# Pre-load the DBIx driver you'll need (otherwise is lazy-loaded)
    use DBIx::IO::OracleIO;
    use DBIx::IO::OracleLib;
    use DBIx::IO::mysqlIO;
    use DBIx::IO::mysqlLib;

    use CGI::AutoForm;
    use CGI::CRUD::Table;
    use CGI::CRUD::TableIO;
    use CGI::FastTemplate;
    use CGI::CRUD::Output;
    use CGI::CRUD::SkipperOutput;
    use CGI::CRUD::ApacheOutputFastTemplate;
    use CGI::CRUD::Skipper;
    use CGI::Enurl ();

# I also like to initialize the database connections for each child,
# use as you see fit.
        PrintError => 1,
        RaiseError => 0,
        AutoCommit => 1,
You'll want to adapt this to your system depending on which RDBMS you're using, etc. For mod_perl v1 I've found newer versions of Apache::DBI are not compatible.

Navigate to the Location URL you created:

Cruddy! caches DDL, keep this in mind when making structural changes to your database - when using mod_perl, Apache must be restarted for such changes to be reflected in the UI.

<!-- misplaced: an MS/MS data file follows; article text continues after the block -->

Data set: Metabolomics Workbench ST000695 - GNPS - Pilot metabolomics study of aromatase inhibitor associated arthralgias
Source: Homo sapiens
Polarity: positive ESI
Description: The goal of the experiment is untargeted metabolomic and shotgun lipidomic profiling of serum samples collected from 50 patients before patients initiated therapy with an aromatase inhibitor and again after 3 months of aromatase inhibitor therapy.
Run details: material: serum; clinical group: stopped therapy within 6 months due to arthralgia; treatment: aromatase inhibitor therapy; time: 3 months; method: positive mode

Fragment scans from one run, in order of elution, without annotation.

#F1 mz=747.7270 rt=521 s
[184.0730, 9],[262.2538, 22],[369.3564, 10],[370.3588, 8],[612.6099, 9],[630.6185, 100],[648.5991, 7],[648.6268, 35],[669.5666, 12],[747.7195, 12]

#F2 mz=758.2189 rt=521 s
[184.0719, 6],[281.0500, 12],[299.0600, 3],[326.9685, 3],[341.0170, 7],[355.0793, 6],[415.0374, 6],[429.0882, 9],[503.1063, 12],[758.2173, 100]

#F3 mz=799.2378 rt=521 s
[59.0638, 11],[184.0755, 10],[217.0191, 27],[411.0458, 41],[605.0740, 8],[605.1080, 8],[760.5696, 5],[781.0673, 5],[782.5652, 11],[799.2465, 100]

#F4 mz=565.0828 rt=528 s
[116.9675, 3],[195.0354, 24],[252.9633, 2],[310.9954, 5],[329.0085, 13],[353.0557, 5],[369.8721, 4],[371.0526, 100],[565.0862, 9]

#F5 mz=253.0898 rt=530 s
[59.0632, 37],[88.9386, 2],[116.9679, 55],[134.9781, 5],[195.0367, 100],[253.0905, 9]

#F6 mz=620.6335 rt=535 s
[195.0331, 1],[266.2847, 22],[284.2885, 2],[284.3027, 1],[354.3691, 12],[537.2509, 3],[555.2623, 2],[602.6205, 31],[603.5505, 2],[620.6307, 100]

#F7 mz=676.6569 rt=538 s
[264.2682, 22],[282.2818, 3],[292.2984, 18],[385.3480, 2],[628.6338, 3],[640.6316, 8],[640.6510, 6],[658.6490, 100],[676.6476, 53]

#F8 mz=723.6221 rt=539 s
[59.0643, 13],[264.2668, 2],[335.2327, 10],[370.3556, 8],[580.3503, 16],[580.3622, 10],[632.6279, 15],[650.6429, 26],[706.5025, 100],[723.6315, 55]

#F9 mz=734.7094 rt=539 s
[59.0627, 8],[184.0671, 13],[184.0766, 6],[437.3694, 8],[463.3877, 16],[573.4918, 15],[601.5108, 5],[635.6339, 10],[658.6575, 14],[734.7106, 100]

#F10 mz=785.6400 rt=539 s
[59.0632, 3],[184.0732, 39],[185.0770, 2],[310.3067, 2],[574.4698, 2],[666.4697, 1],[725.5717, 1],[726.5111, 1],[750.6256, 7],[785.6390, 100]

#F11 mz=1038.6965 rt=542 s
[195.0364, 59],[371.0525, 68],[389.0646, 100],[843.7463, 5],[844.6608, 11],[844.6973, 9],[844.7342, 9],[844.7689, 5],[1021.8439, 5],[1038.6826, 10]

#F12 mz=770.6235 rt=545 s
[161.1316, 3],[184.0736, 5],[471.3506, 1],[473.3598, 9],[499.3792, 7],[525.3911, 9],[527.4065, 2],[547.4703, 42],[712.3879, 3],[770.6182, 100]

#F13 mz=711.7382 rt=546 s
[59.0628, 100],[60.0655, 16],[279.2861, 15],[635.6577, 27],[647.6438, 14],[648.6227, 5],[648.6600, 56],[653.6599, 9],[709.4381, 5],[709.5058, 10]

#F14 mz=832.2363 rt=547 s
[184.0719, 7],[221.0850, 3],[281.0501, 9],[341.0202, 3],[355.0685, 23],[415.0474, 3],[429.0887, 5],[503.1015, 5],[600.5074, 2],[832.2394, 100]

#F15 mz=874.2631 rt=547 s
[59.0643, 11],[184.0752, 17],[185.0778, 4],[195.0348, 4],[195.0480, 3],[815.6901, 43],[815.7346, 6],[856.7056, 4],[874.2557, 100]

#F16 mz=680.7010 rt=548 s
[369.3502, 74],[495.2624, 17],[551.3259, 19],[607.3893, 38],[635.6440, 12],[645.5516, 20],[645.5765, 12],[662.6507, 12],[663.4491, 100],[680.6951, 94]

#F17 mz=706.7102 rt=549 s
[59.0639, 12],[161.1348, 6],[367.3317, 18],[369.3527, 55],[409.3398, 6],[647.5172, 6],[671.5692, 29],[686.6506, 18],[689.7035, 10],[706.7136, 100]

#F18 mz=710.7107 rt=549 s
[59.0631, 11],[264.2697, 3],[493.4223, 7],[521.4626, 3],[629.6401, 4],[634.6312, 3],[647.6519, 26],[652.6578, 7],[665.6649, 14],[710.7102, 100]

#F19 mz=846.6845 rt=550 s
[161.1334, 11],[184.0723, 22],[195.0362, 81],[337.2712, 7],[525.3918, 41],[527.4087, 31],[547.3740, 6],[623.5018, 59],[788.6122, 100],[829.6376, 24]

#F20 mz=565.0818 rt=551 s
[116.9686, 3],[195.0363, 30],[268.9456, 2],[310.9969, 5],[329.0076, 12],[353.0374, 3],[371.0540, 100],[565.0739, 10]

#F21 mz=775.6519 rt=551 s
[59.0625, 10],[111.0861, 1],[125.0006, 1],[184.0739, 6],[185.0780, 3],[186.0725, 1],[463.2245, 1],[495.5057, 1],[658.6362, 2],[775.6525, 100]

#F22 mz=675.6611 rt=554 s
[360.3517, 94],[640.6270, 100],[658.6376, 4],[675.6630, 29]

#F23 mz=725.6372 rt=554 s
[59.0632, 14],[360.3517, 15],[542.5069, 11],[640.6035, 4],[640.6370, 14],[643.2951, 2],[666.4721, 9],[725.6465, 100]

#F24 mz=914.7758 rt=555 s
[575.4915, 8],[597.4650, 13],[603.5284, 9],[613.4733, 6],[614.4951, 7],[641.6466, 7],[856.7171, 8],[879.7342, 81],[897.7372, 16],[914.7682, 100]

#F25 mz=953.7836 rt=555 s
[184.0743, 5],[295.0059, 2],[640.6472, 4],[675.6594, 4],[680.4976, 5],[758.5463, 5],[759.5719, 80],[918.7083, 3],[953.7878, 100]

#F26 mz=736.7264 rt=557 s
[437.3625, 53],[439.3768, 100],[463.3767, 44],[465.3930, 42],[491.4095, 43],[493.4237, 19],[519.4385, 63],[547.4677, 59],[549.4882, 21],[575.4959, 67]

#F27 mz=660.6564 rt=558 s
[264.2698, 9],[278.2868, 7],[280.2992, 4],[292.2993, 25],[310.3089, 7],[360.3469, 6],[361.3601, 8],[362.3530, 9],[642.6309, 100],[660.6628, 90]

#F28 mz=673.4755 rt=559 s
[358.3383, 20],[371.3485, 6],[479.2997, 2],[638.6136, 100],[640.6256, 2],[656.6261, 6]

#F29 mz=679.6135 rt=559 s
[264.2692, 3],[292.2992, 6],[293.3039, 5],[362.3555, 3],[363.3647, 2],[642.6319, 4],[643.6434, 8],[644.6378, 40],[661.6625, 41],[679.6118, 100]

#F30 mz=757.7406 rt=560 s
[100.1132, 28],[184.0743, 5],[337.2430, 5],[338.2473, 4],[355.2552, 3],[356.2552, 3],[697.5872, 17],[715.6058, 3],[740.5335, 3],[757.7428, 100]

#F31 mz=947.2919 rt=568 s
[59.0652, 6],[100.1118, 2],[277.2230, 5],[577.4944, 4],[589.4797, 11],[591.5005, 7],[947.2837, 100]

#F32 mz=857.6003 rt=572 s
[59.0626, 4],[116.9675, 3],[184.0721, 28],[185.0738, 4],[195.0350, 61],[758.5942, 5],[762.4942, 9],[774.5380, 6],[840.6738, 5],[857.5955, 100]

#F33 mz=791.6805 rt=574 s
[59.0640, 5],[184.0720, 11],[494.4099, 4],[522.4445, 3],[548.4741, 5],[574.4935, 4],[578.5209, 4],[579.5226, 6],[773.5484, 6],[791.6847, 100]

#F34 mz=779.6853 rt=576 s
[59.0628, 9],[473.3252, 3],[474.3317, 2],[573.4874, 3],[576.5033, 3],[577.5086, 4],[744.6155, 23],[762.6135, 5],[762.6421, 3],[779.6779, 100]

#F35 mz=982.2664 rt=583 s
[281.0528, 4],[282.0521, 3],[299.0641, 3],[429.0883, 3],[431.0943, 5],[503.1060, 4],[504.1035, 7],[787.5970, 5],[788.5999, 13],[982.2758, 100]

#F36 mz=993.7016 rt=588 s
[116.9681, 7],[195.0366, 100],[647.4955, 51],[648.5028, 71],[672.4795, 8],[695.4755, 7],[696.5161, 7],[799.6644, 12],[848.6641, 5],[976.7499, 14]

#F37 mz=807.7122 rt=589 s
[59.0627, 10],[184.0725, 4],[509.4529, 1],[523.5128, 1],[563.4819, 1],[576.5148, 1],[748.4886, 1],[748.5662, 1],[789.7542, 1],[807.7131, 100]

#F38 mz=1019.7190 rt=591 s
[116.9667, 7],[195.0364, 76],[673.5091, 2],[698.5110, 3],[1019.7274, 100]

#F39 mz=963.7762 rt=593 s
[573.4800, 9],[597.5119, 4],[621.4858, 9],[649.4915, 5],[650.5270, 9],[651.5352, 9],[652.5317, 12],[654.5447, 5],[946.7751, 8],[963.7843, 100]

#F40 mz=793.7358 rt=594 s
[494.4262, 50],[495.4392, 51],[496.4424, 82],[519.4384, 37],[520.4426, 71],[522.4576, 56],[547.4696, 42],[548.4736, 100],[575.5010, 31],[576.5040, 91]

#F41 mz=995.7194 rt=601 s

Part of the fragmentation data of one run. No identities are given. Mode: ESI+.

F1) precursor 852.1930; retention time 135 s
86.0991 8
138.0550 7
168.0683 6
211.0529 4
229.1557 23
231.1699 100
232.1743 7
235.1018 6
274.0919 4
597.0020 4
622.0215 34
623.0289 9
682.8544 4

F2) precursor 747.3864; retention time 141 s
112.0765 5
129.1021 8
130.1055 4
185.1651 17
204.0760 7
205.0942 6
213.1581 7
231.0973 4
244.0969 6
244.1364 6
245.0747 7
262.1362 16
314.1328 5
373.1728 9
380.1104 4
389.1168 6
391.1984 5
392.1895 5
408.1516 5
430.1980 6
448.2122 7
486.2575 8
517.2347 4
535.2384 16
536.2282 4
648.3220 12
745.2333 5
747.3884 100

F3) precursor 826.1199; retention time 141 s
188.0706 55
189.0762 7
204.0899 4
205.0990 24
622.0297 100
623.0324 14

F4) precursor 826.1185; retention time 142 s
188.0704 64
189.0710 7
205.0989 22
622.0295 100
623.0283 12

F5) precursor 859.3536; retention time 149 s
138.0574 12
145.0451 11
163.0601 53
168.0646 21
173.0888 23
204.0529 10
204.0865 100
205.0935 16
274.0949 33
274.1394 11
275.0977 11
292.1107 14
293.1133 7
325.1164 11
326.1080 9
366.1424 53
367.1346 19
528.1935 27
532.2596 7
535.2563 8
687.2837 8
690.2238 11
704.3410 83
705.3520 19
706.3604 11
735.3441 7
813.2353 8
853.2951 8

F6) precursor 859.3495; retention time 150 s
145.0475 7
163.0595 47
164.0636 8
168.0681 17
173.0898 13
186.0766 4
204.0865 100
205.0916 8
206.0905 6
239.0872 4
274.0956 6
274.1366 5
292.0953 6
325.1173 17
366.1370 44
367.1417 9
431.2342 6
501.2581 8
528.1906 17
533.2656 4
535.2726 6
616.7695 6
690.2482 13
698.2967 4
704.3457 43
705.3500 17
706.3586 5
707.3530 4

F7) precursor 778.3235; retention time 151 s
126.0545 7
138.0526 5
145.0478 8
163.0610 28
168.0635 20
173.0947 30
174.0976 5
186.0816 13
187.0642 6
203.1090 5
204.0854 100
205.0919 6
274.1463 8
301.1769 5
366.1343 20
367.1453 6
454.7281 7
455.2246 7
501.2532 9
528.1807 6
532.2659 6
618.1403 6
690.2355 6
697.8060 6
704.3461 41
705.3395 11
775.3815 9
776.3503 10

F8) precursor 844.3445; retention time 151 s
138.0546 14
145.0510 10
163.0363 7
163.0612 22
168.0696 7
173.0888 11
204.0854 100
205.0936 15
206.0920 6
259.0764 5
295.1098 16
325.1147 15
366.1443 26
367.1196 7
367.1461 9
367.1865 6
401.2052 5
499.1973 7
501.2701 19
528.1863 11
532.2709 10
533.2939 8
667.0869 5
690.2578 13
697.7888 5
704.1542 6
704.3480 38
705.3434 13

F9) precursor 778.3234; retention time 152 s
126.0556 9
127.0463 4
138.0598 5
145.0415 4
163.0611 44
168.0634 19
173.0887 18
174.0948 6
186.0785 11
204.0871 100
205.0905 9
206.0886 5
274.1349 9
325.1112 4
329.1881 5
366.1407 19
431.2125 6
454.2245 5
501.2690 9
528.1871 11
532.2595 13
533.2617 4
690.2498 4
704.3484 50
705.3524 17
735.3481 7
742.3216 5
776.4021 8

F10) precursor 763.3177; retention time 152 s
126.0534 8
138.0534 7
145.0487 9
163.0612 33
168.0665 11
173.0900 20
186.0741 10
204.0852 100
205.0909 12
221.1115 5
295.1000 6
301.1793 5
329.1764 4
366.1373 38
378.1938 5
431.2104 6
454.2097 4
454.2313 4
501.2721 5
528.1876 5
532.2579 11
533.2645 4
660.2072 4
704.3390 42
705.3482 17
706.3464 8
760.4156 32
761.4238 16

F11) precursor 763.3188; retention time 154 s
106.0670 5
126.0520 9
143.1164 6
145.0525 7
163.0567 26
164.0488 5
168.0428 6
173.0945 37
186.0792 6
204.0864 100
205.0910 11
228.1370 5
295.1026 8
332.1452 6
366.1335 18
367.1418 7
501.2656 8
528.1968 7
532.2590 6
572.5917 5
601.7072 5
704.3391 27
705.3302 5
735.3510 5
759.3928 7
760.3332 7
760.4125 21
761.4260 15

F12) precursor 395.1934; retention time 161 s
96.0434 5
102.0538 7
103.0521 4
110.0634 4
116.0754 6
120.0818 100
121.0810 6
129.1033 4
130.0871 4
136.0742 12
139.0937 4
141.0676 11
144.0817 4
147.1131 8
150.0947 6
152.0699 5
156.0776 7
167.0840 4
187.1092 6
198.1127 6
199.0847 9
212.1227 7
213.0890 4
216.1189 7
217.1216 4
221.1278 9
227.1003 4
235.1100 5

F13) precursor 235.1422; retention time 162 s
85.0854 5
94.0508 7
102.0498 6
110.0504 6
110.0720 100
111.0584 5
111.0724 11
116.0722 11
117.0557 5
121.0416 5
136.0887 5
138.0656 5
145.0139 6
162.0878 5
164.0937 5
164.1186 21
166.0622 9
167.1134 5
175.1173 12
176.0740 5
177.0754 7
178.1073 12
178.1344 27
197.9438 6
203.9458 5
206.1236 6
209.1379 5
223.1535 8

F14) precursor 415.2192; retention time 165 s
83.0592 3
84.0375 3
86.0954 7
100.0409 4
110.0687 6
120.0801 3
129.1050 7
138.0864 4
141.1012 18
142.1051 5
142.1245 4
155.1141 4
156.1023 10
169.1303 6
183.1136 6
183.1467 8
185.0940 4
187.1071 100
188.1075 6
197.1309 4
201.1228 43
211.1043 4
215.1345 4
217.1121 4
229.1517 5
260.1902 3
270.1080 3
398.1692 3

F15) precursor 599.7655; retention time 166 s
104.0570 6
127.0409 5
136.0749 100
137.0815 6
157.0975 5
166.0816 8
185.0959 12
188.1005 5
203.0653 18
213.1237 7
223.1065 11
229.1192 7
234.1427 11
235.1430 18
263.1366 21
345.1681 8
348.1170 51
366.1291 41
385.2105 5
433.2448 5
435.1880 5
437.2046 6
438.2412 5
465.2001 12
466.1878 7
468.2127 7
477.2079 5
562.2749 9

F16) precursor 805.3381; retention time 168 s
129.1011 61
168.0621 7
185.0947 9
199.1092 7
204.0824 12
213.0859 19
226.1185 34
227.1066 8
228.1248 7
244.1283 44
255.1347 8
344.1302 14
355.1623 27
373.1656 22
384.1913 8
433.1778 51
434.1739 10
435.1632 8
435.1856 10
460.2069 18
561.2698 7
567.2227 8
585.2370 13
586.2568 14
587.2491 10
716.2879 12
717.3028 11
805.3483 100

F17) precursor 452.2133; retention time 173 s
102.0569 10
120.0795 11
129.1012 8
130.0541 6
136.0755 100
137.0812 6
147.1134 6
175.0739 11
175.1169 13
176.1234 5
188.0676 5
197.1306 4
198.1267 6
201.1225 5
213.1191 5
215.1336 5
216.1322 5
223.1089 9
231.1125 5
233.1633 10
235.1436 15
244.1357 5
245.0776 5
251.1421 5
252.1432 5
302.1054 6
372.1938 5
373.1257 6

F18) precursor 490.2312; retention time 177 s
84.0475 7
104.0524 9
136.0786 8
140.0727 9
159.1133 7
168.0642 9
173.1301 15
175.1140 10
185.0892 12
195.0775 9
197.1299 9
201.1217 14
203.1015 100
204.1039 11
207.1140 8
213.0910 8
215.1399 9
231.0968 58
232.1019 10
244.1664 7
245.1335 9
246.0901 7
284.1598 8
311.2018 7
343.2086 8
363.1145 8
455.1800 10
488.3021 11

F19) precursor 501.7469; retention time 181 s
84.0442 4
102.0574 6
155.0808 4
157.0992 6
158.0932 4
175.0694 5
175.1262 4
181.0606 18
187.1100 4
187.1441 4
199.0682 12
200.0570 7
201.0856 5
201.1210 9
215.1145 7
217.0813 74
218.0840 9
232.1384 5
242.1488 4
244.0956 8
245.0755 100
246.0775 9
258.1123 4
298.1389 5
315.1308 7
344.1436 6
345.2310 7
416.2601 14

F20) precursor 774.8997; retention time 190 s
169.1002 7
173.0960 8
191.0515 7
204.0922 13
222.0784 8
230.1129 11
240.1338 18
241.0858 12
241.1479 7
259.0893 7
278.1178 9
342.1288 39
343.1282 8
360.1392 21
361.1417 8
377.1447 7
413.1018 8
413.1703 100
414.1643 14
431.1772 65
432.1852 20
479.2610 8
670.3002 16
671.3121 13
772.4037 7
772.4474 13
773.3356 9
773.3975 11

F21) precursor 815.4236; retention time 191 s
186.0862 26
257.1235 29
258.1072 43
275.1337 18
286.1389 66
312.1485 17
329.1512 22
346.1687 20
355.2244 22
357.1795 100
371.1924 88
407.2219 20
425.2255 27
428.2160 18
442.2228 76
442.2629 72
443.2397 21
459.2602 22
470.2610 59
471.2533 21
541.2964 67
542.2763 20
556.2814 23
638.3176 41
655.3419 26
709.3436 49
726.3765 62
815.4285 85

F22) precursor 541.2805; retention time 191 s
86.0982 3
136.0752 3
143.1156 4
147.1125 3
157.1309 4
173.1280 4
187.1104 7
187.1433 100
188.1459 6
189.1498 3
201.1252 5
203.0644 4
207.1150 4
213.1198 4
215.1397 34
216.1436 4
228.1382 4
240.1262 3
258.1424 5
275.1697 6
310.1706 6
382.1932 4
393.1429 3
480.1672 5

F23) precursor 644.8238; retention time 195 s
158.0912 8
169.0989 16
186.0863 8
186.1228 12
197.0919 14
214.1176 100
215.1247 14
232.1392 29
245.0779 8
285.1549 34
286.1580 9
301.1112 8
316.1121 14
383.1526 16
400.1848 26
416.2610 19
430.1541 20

Tutorial - Next Steps and Customization

By now, you're satisfying your basic CRUD pleasures and you may be asking is it really that easy? Well yes, but things may not look so pretty or integrated into your existing look and feel. Some of the simplest and most obvious next steps for "skinning" the UI is modifying cruddy.css and perhaps cruddy.tpl.

Next, you'll probably want to dress up the form controls and identifiers (field names, etc), read the documents (man CGI::CRUD, man CGI::AutoForm, man DBIx::IO).
(much time has passed)
OK, so now you've read the docs very carefully... or not; here's a quick tutorial that should get you started.

CGI::AutoForm provides much of the underlying magic to coordinate your data dictionary with form creation. It can optionally use a table (UI_TABLE_COLUMN) to store presentation elements such as field names, access controls (what fields can be updated, used in queries, etc) and metadata relationships (e.g. what does artist_id = 144022 refer to?).

Below, we'll use an example schema that manages a music collection (as seen in the demo) - look in the "demo/" and "contrib/" directories for the SQL files.

Create the demo tables


Populate the demo tables with sample records


For mysql, you'll want to use the -f command option because the first (Oracle) statement will fail:

mysql -u cruddy -p'pass' -v -v -v -f cruddy <demo_populate.sql